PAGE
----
Advertisement

'Why England's story can have a different ending this time'

Alan Shearer's BBC Sport column
[BBC]

Here we go again, then. Another final. One more game. One last push.

Before we think about what comes next, the fact we are here, again, is worth savouring. I turned 50 before I saw England reach a major men’s final in my lifetime, and now we are into our second in the past three years, and our first ever on foreign soil.

Just getting here should be a reason for celebration but Gareth Southgate has already changed the narrative so that the expectation is for us to go deep into these tournaments, and of course everyone wants the next step.

Now England just have to go and finish it off, to get over the line and give us the ending that everyone wants, the one with Harry Kane lifting the trophy at the Olympiastadion in Berlin.

As an England player, captain, fan or pundit, these are the moments I have dreamed of, and hopefully Sunday’s Euro 2024 showdown with Spain will turn out to be a very special day.

Reasons to believe we can win

We are going to play the best team in the tournament, who have won all six games without needing penalties, and have been so impressive with everything they have done, but there are still reasons to think this England team can win and put themselves in the history books.

For starters, you know Gareth and his players will believe they can do it. They have always made it clear they have come to this tournament to win it, and that confidence has never wavered.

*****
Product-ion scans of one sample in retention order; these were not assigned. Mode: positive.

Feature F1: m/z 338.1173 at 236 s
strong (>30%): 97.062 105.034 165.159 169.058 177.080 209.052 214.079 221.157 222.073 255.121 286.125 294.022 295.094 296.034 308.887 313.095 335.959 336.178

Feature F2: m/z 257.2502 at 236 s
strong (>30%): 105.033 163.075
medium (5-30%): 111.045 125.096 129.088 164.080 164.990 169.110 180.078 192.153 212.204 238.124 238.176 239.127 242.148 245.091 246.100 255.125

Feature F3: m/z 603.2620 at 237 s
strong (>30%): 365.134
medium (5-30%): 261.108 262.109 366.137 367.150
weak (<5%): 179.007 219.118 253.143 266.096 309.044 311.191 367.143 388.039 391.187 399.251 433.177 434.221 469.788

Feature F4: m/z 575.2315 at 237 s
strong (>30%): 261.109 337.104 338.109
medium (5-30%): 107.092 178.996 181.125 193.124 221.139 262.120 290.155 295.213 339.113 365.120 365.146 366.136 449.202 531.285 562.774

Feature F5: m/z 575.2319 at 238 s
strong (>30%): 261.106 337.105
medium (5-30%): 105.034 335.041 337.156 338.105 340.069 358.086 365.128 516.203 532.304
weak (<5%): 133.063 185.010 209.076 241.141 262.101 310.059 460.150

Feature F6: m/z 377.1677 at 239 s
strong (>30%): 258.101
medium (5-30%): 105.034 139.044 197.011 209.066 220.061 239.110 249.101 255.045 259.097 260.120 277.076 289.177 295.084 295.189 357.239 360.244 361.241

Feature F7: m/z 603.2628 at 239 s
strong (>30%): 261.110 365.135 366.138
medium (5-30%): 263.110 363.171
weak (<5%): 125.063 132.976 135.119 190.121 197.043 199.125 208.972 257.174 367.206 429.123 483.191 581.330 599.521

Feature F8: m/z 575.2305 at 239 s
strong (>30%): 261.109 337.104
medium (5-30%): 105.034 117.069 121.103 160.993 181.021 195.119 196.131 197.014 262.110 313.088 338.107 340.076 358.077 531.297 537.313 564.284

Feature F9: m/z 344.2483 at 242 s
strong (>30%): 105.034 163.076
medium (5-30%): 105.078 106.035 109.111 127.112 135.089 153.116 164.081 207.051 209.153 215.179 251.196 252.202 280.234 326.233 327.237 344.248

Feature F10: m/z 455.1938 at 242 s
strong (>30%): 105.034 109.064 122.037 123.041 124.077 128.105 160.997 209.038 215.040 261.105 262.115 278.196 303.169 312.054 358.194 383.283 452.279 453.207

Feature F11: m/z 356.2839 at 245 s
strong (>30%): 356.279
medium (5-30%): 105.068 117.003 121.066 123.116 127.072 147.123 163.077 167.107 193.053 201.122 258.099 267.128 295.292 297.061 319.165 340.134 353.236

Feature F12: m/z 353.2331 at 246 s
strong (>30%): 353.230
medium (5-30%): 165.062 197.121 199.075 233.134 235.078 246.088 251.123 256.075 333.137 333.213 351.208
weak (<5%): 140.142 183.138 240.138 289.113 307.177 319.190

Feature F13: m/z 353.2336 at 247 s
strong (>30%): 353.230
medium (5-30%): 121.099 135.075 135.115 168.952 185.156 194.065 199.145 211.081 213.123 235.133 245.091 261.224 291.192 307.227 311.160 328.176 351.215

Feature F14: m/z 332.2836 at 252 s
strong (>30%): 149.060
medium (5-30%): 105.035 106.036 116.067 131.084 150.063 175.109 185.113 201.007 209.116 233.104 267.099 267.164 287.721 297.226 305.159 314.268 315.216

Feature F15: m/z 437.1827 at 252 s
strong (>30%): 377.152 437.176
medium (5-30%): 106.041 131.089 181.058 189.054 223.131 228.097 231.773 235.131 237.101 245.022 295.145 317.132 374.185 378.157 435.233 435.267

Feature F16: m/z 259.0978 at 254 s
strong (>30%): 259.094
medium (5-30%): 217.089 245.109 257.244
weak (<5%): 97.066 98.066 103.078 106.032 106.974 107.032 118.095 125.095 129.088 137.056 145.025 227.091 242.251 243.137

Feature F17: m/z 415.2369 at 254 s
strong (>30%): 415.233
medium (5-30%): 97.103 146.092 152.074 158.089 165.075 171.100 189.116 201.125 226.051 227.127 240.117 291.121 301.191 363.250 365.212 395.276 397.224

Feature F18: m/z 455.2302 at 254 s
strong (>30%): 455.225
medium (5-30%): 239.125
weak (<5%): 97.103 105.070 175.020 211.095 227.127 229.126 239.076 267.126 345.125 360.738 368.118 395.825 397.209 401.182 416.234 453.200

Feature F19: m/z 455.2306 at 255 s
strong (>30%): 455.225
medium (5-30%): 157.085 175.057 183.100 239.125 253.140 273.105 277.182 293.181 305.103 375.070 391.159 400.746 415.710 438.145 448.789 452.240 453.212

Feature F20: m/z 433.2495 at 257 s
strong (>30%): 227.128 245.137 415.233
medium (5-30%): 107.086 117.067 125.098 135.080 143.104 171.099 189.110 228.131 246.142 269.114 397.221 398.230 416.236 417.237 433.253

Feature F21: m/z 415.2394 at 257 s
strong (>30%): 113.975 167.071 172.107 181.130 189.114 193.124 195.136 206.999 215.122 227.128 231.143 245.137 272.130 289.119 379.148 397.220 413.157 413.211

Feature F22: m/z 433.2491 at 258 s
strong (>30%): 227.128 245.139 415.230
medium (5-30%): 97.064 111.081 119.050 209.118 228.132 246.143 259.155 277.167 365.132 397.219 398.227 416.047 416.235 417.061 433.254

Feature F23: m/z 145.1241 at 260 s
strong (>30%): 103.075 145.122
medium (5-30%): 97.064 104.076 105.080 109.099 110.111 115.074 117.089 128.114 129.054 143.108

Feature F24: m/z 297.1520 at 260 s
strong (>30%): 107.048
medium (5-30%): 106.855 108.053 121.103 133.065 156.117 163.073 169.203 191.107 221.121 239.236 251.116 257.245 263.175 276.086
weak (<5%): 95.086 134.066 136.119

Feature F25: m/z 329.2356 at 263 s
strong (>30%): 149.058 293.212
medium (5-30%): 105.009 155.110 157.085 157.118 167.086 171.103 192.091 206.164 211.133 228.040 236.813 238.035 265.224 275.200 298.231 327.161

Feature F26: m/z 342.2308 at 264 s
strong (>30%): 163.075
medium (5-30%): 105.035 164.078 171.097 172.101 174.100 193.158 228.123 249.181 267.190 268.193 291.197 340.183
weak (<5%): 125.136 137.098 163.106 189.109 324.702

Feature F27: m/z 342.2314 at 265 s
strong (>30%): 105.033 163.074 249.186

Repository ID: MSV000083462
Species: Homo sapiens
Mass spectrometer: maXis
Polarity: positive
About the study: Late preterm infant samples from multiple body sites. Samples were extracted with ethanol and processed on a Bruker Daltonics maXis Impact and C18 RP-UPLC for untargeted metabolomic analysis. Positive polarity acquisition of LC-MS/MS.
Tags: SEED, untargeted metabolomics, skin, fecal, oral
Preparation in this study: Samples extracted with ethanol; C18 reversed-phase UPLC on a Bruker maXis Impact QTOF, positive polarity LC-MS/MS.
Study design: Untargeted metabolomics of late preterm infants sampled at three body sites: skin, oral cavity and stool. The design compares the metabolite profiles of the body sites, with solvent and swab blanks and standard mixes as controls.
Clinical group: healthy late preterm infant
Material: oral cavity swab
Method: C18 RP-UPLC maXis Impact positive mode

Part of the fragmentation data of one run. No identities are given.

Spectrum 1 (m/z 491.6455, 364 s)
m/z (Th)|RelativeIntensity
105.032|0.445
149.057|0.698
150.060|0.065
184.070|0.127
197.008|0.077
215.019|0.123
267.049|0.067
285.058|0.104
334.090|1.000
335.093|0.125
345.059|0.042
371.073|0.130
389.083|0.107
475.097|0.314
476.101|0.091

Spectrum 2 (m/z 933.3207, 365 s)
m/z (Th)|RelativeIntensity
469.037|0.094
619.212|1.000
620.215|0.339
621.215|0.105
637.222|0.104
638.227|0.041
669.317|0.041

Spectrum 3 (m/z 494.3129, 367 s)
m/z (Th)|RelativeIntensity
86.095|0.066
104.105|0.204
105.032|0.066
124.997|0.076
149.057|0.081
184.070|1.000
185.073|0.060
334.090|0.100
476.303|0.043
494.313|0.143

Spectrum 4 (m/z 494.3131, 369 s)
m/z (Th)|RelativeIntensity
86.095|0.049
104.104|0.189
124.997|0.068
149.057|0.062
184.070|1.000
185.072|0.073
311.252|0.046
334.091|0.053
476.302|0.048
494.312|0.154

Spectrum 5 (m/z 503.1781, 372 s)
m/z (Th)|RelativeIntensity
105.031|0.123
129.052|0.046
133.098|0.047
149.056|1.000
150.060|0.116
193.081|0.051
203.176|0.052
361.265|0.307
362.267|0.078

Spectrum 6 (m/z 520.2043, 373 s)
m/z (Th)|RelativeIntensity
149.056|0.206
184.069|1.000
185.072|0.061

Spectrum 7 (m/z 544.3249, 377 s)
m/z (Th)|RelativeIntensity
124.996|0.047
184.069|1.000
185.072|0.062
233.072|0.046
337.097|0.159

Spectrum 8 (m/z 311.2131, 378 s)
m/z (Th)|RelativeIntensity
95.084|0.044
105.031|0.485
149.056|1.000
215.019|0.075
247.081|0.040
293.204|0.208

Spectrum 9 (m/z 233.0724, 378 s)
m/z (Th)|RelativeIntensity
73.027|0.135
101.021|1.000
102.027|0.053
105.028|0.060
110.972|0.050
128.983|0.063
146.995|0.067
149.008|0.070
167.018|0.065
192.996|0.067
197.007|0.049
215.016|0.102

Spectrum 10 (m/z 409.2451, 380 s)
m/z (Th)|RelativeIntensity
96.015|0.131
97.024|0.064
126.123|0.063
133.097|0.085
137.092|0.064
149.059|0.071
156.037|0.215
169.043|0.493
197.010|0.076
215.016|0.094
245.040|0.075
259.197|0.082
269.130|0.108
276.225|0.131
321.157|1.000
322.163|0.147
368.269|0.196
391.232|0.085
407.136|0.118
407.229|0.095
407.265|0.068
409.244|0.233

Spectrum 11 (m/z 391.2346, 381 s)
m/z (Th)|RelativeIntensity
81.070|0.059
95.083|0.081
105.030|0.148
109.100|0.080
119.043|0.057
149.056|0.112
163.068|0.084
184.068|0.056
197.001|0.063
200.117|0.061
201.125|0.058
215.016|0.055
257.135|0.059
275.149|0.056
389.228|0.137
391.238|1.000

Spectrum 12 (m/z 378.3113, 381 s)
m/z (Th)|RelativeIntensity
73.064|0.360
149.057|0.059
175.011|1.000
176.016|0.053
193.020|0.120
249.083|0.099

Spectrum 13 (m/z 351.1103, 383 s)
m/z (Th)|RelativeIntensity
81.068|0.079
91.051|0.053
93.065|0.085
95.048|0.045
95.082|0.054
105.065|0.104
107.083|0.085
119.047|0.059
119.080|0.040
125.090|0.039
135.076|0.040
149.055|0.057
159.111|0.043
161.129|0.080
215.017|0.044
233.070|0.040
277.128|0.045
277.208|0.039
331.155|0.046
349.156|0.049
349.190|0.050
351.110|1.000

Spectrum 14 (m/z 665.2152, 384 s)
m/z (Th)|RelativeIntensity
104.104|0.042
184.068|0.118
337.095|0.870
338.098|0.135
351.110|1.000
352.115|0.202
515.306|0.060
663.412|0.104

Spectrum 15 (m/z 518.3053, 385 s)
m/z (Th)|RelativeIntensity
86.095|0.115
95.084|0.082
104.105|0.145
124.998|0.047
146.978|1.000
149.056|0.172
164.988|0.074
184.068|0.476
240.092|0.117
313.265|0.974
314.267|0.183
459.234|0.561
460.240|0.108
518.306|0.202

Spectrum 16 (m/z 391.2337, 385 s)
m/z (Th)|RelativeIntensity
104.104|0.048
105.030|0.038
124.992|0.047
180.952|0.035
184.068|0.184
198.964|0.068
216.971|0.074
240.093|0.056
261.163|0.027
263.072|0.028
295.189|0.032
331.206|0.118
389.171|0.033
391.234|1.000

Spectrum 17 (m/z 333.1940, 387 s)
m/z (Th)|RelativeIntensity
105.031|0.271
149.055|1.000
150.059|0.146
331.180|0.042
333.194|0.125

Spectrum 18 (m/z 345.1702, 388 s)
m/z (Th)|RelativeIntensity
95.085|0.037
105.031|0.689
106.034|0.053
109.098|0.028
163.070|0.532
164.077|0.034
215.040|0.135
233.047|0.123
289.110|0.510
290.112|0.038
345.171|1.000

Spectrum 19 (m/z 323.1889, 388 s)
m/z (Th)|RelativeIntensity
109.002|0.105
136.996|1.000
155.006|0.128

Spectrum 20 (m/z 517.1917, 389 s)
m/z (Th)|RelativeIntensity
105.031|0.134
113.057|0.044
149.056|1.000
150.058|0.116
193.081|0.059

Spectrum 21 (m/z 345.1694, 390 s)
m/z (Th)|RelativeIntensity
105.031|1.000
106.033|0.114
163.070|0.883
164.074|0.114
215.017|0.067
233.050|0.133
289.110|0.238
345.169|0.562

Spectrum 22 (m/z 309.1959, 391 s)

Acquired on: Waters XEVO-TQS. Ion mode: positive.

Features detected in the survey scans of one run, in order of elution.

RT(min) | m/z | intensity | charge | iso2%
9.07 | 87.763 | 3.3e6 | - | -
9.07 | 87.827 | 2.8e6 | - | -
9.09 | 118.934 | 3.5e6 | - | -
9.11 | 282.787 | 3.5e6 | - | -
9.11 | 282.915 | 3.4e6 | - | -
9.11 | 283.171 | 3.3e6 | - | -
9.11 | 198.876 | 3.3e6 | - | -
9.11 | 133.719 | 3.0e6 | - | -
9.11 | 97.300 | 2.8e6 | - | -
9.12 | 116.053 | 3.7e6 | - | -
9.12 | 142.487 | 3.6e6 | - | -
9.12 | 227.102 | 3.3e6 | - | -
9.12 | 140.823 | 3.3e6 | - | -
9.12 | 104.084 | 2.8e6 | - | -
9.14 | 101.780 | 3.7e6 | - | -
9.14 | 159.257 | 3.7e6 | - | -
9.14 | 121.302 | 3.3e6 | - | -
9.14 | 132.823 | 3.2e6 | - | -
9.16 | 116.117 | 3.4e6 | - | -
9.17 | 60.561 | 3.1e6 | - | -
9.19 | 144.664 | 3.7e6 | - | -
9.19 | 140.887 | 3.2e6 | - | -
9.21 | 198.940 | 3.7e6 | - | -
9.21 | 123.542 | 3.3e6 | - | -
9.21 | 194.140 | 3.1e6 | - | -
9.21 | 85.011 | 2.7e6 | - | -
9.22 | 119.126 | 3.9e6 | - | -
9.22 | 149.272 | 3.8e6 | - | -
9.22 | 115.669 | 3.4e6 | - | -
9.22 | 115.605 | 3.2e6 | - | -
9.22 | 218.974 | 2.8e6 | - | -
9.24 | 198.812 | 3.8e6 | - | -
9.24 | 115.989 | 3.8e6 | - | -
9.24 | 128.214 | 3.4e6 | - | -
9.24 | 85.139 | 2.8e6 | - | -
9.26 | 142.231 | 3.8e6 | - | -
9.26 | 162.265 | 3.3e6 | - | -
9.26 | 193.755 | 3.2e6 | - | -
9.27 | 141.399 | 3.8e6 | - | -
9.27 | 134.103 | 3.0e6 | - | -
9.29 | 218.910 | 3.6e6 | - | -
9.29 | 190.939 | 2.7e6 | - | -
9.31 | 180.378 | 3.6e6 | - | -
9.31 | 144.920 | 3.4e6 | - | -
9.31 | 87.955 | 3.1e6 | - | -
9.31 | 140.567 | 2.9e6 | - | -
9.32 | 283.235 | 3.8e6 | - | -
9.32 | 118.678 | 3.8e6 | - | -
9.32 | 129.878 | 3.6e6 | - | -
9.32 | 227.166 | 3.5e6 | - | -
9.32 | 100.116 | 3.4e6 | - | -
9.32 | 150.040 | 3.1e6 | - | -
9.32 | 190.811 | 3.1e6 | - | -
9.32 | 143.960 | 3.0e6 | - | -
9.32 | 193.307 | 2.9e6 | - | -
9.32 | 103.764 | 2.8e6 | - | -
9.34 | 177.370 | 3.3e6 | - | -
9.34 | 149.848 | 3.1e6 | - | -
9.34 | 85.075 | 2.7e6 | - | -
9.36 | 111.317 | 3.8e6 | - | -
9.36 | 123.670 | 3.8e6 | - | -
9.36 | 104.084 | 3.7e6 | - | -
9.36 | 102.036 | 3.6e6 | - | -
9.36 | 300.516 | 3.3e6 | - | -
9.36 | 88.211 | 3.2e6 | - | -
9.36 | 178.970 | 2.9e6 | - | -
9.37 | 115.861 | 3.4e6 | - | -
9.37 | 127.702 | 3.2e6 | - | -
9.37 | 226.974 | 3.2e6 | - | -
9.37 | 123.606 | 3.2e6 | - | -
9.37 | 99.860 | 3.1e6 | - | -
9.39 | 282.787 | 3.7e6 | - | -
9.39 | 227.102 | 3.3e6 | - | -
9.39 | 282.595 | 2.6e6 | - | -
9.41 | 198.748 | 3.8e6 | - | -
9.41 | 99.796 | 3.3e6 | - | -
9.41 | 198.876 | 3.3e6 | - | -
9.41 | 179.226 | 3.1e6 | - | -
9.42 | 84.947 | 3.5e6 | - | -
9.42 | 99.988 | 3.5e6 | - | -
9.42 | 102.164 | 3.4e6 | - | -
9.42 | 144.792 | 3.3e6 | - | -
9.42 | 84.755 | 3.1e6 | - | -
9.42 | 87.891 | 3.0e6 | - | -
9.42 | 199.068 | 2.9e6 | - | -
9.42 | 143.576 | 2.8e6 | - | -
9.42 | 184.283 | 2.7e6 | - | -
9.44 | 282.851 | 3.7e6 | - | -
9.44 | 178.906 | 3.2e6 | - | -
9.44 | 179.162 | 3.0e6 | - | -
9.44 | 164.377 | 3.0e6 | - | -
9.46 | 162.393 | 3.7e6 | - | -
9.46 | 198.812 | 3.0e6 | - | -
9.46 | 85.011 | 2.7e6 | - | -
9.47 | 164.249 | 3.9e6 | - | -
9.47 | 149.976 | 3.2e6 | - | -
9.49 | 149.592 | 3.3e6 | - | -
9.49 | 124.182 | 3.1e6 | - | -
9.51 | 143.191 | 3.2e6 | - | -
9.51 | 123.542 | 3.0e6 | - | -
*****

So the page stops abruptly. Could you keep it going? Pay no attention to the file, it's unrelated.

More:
Our performances in Germany have not always backed that up, but even when we were not playing well there have been other ways where we have shown why we have gone the distance, and why we have an incredible chance in the final as well.

I’m talking about the character to come from behind and find a way to win in all three knock-out ties, the big moments from individuals to score such vital late goals and those perfect penalties under pressure in the shootout with Switzerland.

We’ve got players who have changed games from the bench and, dare I say it, we’ve had a bit of luck along the way – like when Xherdan Shaqiri hit the woodwork in the final seconds of our quarter-final against the Swiss, or the awful penalty decision that went our way against the Netherlands.

Those sort of moments cost us in the past – I remember watching Chris Waddle hitting the post in extra-time of our World Cup semi-final against West Germany in 1990 and being on the pitch when Darren Anderton did the same at Euro ’96 – so it’s nice when things go our way.

Oh, and we have showed we can play a bit, too. As I said in my commentary for Radio 5 Live, the way we responded to going a goal down in Dortmund against the Dutch was perfect, really.

England upped the tempo and the pace of our passing, showed energy and intent and really stretched Ronald Koeman’s side in the first half by playing high up the pitch. It was definitely the best we have played at these Euros, and was exactly what I’d been waiting for from this team.